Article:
Letters from the Editor: Let the buyer beware
I started this semester with $10 in my bank account after paying for tuition, notebooks, and writing utensils.
I’m sure there are people in similar situations, but that was the worst bout of financial strife I’ve had in a few years and it was a stressful few weeks. Anyone who has ever gotten to the book store late can probably attest to this, but when you don’t have your textbook yet and all of your coursework (especially online) requires possessing said $300 textbook, life feels pretty overwhelming.
Money troubles are common on campus—in my office alone I have employees whose food budget basically covers the cost coffee and ramen and who are, for lack of a better term, desperately winging it. Her first semester here, my roommate rented every book she could and bought the rest for her six classes, reaching a total of nearly $2,000 on textbooks alone.
NBC published an article on this subject back in 2016, stating there has been a 73 percent increase in textbook costs since 2006. Reporter Herb Weisbaum cites his statistics from a student public interest research group. The Student PIRG noted that a lack of competition in the publishing industry is a contributing factor in rising textbook costs.
“More than 180 open-source textbooks are available right now. If every student were assigned just one in place of a traditional book,” Weisbaum wrote, “it would save students across the country more than $1billion on textbooks each year, based on the Student PIRG’s calculations.”
This is a tired story, but I’m a tired student and the sheer cost of attending college has weighed on me over the years.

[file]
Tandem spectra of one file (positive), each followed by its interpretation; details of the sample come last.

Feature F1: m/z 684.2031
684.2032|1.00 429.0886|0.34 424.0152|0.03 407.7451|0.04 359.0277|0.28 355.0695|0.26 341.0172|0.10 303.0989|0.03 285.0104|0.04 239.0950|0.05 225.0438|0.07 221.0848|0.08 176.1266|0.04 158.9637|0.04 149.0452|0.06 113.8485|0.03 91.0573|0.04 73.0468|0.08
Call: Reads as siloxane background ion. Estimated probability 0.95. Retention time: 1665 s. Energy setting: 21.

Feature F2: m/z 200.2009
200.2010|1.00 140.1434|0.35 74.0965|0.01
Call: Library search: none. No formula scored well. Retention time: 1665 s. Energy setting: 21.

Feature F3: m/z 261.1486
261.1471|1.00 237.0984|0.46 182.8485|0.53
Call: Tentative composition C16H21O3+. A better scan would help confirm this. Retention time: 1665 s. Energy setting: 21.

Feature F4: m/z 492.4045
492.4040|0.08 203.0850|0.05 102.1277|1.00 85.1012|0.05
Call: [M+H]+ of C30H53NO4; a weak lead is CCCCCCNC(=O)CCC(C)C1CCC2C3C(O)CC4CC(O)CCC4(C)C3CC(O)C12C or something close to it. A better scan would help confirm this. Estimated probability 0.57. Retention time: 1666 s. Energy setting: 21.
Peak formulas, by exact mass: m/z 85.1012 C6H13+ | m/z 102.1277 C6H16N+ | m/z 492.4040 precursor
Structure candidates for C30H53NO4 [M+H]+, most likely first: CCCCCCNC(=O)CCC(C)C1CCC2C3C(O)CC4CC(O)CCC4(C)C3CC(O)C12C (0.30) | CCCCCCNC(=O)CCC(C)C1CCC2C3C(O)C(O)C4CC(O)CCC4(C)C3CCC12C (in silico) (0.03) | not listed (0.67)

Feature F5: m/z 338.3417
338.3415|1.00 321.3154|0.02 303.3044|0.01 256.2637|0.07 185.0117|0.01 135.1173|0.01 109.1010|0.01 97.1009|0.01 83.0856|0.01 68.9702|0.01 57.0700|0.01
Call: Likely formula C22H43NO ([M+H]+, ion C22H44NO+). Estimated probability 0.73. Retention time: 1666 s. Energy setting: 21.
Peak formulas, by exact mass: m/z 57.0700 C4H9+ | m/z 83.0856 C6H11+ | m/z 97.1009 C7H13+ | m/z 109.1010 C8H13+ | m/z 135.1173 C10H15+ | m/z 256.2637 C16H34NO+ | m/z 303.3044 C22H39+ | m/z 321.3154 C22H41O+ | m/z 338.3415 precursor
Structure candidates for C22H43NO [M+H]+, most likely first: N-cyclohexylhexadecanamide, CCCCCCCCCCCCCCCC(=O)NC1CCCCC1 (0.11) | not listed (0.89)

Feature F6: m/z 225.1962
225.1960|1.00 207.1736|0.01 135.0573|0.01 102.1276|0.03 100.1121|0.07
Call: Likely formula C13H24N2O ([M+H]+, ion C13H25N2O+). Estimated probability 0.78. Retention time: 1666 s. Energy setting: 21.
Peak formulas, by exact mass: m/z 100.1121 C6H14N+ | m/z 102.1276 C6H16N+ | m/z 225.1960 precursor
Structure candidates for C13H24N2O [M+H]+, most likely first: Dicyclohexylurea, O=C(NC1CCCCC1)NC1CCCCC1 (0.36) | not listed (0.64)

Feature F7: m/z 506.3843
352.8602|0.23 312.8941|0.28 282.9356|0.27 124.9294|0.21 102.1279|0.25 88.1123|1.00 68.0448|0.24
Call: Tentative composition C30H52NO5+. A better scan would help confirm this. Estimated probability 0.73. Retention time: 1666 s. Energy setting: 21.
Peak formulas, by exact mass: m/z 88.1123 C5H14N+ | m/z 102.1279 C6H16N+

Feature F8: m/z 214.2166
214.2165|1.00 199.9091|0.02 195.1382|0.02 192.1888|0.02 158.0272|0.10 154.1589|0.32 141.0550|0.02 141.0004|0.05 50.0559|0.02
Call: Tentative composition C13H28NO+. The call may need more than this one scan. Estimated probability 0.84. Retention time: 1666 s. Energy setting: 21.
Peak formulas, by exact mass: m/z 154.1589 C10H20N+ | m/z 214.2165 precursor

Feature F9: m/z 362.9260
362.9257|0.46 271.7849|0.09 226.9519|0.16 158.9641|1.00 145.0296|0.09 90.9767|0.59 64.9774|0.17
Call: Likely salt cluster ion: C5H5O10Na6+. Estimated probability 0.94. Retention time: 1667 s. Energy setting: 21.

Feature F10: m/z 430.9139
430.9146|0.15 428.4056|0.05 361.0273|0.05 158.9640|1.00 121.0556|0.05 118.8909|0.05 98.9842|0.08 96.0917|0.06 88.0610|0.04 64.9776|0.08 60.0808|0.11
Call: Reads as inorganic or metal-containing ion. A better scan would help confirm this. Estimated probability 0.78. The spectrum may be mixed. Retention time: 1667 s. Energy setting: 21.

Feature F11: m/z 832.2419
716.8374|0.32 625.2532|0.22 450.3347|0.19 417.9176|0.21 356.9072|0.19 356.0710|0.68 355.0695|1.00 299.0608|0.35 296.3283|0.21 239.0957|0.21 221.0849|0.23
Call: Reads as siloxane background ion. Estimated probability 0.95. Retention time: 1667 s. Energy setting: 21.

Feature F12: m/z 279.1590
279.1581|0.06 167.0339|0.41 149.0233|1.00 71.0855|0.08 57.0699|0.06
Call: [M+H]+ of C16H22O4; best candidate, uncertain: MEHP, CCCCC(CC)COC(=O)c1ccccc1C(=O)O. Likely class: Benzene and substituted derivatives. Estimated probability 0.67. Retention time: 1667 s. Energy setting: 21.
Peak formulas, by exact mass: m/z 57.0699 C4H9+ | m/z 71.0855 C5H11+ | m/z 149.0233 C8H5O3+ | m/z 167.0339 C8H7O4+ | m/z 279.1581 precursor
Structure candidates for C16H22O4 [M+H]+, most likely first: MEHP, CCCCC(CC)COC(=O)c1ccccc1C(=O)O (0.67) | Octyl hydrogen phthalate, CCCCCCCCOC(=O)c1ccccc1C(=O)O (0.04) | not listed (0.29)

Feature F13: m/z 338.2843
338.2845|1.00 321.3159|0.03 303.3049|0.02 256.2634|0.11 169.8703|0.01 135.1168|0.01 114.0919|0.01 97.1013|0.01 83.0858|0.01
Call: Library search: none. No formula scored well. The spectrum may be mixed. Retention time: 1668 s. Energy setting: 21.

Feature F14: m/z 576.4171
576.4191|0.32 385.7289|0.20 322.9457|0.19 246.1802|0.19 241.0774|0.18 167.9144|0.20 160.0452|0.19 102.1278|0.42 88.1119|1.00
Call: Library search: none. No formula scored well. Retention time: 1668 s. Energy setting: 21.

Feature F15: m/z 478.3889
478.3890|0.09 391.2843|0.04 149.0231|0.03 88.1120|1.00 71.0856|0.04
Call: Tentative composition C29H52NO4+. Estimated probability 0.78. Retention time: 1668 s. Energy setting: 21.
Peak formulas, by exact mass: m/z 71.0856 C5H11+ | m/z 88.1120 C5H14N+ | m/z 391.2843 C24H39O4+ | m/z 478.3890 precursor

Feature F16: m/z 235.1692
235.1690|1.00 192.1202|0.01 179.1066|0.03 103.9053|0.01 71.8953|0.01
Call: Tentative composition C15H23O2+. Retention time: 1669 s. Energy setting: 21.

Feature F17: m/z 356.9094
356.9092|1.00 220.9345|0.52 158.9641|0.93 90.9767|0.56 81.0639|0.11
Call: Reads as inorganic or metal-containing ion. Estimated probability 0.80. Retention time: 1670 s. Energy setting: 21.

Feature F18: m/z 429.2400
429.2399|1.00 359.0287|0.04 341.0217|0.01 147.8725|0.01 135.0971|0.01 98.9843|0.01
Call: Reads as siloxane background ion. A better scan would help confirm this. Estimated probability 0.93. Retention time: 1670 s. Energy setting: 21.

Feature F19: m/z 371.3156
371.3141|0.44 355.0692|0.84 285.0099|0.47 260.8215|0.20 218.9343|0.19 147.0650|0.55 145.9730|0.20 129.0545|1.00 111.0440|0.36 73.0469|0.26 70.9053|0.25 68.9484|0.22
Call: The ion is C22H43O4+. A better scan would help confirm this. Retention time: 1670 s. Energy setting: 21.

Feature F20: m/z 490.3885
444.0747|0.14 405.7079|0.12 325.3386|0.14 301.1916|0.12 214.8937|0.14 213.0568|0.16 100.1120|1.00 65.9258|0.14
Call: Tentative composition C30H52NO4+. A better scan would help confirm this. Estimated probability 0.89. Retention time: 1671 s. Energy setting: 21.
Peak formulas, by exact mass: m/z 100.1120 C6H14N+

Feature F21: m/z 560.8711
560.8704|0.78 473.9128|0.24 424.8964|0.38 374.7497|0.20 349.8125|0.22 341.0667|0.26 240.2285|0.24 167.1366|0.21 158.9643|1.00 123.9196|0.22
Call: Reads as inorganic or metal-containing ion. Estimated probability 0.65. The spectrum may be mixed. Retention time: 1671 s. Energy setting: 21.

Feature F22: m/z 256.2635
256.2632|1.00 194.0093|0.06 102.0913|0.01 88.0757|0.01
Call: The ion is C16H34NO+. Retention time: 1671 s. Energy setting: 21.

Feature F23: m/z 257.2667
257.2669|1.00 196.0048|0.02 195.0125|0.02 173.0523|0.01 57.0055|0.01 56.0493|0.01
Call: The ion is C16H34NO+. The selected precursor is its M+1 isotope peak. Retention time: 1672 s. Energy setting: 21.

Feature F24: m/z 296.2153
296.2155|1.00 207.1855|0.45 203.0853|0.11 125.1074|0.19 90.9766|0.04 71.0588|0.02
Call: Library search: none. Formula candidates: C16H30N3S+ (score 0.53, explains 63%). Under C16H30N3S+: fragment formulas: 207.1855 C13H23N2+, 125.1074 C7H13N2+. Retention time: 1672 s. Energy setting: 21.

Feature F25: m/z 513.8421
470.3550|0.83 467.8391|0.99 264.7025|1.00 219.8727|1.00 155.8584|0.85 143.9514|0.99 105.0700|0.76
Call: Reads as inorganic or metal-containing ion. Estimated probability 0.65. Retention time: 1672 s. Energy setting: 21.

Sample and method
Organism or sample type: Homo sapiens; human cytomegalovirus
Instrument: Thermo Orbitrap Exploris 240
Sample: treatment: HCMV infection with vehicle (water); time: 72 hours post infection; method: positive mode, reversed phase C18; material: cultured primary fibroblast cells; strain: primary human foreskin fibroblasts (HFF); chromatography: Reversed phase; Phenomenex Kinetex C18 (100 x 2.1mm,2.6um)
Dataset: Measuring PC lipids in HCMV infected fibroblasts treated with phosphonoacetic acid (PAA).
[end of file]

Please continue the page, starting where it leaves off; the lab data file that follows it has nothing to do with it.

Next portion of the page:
Options that are thrown at me are as follows: just save for the books (as though I don’t spend each semester saving about $2,500 which goes straight towards half of my tuition), rent the books (at times barely cheaper than the alternative), go to the library (who really thinks all of our textbooks are available in bulk at the library?) or download copies for free online (shady at best, still illegal at worst).
Maybe I caught the terrible end of a “buyer beware” situation. I decided to go to college, effectively paid to be at this university, so I must accept the consequences and the cost of that decision. However, I would posit that, once enough of my metaphorical “buyers” are suffering from the same issues, it’s time to start looking at the suppliers with an equally critical eye.
To my fellow students, those books will weigh on you in more way than one. Keep your backpacks reasonably light and don’t give up—we’re all sick of the cost, but the only way to combat it is to stay persistent in seeking change.